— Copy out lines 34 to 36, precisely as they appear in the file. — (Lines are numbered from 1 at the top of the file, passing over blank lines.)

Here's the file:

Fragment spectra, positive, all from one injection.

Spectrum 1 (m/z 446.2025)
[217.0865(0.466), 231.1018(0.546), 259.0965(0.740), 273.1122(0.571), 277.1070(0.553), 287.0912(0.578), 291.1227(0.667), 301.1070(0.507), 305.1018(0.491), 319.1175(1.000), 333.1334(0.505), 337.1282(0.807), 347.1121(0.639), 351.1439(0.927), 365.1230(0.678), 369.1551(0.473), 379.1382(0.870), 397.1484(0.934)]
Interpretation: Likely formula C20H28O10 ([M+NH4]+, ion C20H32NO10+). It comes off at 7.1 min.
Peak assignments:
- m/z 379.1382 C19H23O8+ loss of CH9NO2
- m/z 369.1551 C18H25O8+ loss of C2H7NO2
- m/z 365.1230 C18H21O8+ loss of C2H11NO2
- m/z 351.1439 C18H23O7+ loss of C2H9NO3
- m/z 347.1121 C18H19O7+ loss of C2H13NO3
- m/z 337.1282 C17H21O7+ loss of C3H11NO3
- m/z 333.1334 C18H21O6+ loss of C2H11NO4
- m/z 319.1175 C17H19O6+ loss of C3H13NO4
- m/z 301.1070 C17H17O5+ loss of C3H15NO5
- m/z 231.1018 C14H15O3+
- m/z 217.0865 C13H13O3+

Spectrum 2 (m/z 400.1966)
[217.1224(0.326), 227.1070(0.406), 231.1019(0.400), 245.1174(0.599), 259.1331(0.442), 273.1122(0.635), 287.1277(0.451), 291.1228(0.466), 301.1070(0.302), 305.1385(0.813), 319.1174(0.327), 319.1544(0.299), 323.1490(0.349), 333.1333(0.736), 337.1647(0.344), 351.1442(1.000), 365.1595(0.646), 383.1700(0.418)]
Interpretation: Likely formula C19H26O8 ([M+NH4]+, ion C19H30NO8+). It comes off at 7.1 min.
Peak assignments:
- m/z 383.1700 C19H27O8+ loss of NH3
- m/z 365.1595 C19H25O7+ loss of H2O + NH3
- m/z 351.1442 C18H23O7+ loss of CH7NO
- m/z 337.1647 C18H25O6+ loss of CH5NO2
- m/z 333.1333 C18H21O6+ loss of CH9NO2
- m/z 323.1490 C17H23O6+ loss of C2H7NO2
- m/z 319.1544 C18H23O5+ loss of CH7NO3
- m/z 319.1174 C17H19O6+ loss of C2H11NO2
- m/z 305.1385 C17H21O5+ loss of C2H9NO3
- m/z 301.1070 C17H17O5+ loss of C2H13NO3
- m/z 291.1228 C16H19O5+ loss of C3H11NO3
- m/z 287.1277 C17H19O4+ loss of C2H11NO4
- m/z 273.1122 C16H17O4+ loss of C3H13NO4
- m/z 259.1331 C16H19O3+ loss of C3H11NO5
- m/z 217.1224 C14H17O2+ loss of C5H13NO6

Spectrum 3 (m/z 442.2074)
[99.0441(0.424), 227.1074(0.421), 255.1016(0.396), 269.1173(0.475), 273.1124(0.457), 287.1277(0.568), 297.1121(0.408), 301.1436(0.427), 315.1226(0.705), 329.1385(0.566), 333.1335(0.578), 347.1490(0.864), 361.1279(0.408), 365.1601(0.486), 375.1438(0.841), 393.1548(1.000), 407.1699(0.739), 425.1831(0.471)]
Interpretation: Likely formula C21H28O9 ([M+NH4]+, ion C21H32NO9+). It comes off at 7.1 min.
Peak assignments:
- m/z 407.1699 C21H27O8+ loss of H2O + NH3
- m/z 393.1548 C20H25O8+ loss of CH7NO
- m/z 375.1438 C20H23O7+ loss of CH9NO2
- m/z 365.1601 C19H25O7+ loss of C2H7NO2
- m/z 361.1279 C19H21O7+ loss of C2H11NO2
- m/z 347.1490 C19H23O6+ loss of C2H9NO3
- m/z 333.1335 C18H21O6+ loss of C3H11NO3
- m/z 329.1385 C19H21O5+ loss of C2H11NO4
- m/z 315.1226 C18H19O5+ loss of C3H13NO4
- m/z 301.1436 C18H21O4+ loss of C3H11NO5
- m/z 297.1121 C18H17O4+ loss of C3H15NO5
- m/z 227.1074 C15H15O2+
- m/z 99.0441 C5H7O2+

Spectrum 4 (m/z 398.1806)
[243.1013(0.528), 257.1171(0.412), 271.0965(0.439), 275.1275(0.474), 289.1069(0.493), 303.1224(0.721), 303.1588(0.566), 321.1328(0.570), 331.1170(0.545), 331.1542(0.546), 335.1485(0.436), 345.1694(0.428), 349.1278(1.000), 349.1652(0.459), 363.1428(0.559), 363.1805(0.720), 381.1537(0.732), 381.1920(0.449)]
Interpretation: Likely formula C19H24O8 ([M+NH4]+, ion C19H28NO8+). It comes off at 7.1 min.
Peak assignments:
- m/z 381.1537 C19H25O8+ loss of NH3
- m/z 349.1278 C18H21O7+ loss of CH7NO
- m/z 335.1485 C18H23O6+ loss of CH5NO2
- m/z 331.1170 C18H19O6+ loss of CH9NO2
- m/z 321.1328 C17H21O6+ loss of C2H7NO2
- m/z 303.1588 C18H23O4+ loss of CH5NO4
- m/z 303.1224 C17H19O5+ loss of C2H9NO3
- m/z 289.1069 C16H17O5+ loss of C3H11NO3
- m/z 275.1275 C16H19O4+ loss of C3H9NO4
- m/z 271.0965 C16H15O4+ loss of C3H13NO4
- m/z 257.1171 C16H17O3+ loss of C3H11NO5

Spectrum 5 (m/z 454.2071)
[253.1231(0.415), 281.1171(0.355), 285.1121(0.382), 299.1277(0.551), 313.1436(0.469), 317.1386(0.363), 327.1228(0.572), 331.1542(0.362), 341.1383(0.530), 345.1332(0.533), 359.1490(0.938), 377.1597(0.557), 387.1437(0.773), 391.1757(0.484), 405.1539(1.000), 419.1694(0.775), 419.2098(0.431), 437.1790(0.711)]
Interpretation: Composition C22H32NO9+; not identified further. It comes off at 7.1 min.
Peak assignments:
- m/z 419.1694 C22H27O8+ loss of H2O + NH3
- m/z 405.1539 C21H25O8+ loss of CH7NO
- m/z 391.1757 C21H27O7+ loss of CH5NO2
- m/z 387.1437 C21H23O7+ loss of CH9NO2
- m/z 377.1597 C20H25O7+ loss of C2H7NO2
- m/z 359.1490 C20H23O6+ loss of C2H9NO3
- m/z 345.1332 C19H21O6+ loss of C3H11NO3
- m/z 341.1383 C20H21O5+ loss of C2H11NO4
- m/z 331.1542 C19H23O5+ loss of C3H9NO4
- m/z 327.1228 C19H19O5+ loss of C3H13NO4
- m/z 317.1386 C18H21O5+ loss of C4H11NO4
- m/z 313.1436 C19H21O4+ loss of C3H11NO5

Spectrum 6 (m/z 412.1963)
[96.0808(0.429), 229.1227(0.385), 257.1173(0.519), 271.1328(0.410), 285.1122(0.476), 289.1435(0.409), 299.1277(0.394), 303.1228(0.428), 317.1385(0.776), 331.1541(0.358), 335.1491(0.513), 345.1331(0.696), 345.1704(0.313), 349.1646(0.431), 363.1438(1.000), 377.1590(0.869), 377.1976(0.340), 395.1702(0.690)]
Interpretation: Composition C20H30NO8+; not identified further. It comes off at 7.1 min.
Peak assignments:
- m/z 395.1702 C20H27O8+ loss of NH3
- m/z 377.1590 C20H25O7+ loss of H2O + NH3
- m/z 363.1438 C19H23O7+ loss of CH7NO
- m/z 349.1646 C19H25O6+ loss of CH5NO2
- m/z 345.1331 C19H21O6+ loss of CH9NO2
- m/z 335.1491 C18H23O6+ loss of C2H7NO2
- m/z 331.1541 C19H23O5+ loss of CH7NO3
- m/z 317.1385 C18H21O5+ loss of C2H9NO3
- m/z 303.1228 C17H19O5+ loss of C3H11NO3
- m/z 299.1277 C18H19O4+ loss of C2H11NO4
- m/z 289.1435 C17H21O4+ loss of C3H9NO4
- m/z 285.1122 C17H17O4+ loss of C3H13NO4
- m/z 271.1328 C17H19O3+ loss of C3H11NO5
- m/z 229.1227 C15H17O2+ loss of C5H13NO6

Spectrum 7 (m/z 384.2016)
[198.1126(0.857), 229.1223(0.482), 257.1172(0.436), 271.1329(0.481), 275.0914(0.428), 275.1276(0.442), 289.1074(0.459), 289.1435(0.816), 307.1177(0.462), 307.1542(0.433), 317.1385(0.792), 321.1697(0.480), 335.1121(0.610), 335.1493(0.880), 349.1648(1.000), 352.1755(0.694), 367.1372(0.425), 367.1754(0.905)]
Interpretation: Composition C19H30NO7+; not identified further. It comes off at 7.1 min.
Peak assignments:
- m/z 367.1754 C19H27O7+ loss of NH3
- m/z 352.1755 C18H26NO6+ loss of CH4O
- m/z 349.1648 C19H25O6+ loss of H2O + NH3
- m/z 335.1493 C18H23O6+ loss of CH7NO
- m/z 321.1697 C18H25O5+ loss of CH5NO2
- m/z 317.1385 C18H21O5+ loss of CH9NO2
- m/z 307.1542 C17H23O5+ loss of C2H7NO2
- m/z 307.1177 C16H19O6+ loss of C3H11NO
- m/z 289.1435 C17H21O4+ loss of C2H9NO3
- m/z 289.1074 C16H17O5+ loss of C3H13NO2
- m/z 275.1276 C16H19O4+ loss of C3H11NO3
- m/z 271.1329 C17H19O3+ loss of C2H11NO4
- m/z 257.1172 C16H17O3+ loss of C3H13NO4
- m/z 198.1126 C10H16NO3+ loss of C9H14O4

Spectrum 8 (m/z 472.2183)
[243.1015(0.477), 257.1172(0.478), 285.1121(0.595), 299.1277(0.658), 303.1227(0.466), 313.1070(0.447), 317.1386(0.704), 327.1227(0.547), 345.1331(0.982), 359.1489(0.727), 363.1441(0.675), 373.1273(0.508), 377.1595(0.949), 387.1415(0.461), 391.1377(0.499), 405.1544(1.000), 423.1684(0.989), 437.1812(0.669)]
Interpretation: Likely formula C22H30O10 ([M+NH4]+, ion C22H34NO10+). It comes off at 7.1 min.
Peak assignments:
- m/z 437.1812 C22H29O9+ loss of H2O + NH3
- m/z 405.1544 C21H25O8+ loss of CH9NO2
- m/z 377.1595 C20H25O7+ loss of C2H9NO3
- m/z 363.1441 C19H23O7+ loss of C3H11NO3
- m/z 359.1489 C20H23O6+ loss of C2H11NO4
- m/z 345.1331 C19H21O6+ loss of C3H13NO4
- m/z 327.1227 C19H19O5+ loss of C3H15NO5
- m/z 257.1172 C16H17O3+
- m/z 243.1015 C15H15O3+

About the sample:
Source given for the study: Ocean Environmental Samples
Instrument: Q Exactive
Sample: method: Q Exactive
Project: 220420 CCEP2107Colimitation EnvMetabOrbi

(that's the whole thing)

- m/z 259.1331 C16H19O3+ loss of C3H11NO5
- m/z 217.1224 C14H17O2+ loss of C5H13NO6

Spectrum 3 (m/z 442.2074)